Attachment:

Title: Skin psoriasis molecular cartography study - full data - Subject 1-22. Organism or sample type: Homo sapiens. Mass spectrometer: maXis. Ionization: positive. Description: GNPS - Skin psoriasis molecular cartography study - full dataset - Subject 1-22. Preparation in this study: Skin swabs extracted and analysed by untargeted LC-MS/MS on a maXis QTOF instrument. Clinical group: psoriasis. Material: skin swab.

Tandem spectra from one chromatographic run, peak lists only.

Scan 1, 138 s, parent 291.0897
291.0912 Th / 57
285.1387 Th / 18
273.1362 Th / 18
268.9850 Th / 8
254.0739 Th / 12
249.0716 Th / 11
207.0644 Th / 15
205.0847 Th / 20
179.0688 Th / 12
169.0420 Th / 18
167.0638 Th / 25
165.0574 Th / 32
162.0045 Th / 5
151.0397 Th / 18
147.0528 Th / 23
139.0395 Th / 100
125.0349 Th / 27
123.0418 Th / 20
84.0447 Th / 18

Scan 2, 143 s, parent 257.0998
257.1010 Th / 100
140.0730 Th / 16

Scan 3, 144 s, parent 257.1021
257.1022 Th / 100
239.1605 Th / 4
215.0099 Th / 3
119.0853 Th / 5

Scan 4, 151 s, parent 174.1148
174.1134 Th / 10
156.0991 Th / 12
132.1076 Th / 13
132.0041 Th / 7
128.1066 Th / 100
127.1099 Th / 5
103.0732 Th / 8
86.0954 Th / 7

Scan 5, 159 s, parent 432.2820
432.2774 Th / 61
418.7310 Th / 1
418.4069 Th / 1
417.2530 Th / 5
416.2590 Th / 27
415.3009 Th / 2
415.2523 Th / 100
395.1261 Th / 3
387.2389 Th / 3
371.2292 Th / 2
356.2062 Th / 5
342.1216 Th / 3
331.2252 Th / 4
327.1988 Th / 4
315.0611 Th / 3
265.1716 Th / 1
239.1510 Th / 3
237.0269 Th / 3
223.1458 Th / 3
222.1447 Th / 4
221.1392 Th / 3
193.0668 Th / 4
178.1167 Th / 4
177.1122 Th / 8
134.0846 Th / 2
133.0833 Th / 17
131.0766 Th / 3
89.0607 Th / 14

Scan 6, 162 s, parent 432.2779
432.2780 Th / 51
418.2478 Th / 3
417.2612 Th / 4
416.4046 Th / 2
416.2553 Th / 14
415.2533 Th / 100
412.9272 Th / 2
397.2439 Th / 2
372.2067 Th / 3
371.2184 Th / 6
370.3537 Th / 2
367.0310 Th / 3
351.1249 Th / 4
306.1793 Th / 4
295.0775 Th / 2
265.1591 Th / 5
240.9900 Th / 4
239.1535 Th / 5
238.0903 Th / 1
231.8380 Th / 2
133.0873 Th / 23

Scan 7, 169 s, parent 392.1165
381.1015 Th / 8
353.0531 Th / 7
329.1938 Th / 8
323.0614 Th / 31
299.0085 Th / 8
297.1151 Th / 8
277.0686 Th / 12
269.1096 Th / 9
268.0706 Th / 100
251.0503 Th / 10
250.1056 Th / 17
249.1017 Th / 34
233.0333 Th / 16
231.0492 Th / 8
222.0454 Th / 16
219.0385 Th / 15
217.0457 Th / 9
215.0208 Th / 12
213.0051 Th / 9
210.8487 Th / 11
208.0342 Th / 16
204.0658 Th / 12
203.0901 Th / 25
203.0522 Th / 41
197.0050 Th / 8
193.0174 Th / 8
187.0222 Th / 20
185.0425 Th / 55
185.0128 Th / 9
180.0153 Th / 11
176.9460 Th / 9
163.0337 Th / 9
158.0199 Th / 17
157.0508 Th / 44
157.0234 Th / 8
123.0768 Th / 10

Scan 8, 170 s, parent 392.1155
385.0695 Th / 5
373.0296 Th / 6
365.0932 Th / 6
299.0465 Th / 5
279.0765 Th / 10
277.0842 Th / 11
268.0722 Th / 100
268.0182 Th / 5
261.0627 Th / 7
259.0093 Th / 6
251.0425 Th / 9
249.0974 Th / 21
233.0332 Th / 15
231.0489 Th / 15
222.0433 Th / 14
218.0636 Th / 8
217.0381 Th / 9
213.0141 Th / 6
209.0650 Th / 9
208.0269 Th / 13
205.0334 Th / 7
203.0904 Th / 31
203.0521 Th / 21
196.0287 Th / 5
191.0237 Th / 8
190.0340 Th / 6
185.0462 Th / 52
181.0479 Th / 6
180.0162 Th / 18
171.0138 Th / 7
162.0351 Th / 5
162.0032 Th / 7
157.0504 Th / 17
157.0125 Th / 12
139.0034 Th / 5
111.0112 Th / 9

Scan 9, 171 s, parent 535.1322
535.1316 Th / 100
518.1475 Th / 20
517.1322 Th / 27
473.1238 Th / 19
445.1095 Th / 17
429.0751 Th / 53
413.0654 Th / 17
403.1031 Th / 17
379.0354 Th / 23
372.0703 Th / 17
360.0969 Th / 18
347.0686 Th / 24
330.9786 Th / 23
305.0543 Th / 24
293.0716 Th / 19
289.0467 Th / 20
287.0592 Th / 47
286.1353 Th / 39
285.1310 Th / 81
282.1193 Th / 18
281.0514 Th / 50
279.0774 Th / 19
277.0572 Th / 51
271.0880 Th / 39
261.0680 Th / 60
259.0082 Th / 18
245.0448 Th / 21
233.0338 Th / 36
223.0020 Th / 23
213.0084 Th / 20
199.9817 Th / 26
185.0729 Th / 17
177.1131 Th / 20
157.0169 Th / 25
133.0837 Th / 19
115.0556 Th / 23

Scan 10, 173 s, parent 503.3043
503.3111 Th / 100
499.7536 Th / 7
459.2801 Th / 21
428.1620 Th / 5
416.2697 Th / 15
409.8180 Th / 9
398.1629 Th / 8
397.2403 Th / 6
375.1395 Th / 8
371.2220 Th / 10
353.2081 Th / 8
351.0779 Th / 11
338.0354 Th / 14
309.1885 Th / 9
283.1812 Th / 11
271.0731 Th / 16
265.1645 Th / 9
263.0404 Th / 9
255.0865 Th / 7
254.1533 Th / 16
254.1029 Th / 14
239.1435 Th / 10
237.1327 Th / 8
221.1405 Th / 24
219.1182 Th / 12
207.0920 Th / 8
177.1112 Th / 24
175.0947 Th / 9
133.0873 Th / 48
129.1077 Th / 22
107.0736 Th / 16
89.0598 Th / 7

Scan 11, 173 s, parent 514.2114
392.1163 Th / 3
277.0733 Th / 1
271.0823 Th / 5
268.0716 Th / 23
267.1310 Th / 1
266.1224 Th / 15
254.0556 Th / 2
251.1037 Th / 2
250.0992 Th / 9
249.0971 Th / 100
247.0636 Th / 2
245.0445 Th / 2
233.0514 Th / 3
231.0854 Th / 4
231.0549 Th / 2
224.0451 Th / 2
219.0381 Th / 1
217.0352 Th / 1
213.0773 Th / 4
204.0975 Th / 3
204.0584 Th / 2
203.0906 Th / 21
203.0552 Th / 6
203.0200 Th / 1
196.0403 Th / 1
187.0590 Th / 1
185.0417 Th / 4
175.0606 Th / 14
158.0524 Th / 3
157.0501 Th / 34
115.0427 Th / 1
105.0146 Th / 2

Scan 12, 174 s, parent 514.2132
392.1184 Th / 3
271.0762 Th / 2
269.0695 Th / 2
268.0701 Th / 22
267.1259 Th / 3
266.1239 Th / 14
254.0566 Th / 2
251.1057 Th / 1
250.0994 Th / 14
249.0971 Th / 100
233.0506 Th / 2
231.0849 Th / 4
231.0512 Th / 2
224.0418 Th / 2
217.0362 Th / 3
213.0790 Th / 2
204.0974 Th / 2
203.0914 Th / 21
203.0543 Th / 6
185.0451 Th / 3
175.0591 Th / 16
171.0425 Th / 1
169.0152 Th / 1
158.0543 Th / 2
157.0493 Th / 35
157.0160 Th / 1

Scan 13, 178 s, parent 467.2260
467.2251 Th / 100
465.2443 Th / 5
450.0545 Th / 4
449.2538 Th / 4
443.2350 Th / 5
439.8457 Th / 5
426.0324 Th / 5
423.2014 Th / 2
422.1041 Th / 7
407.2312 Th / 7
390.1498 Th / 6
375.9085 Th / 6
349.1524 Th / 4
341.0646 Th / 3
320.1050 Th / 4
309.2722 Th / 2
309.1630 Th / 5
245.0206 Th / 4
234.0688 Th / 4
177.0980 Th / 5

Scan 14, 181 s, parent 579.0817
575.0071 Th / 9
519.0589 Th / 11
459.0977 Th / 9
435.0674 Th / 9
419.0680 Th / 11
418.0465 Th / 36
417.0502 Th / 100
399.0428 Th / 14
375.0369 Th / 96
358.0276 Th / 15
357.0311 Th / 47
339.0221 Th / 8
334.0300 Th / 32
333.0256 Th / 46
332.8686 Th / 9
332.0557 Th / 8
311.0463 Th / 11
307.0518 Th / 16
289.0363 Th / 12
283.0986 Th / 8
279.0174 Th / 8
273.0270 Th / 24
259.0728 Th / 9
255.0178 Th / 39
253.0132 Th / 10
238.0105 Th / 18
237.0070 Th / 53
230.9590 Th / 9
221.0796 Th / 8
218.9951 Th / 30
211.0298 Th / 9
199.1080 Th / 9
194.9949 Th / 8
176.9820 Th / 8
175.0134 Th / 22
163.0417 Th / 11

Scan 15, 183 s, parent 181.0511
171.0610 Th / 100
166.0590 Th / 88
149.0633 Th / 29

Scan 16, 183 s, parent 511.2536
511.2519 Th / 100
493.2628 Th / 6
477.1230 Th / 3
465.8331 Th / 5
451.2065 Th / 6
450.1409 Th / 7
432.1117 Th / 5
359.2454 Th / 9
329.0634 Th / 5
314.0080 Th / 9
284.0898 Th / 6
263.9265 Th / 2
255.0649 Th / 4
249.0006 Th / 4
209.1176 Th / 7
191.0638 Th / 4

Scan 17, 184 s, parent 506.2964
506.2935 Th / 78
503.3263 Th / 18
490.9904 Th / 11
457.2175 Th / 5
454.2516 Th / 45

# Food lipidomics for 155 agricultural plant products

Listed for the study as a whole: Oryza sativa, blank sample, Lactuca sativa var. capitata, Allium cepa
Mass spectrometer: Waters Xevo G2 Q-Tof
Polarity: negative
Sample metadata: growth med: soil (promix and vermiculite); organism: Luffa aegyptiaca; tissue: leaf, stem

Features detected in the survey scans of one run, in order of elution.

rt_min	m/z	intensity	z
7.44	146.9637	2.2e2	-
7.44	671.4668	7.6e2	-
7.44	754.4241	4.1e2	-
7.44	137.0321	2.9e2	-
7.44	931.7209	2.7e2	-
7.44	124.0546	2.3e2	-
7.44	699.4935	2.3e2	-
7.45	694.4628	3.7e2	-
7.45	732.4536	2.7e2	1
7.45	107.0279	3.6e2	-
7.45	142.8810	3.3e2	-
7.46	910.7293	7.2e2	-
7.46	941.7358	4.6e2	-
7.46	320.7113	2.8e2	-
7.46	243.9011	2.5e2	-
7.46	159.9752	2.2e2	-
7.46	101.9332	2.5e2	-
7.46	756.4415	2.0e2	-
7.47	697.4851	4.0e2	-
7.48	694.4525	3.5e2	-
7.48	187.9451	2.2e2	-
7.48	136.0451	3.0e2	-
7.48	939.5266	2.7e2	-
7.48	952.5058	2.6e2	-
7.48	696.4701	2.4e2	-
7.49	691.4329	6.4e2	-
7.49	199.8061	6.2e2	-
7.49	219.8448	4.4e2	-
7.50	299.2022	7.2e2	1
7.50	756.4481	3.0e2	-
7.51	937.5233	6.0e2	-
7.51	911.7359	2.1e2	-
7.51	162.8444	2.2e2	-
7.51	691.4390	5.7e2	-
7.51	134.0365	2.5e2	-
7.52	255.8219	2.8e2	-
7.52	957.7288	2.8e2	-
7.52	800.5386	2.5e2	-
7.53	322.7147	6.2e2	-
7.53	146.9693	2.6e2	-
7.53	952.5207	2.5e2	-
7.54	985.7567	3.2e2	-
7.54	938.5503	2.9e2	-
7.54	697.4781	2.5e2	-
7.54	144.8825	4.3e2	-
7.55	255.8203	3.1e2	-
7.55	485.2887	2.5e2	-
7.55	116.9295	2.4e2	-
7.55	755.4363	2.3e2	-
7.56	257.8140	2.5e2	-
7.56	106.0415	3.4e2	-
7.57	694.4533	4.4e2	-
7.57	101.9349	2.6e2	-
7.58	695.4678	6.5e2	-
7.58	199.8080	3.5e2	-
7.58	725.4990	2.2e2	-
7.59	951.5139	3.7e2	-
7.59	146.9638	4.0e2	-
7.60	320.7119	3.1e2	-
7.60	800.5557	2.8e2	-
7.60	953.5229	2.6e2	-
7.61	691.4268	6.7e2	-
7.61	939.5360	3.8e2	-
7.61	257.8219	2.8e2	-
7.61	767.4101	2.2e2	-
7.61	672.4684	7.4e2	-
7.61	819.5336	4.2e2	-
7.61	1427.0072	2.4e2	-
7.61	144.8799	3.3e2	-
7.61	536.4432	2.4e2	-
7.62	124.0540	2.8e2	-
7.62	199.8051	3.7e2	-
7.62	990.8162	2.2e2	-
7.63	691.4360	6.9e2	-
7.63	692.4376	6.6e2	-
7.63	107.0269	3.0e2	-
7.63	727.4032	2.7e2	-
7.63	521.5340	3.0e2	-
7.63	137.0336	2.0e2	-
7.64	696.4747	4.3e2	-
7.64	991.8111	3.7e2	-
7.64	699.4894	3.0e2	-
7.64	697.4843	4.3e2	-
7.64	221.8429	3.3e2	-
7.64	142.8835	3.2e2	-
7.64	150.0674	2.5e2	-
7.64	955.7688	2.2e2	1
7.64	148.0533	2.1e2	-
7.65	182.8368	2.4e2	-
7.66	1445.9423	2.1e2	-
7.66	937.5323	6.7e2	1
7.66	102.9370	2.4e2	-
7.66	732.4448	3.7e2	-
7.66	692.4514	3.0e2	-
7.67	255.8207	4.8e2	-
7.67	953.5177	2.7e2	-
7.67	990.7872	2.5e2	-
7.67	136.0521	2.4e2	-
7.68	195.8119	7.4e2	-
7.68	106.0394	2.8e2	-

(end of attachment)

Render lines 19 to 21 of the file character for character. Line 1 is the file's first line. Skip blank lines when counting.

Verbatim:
139.0395 Th / 100
125.0349 Th / 27
123.0418 Th / 20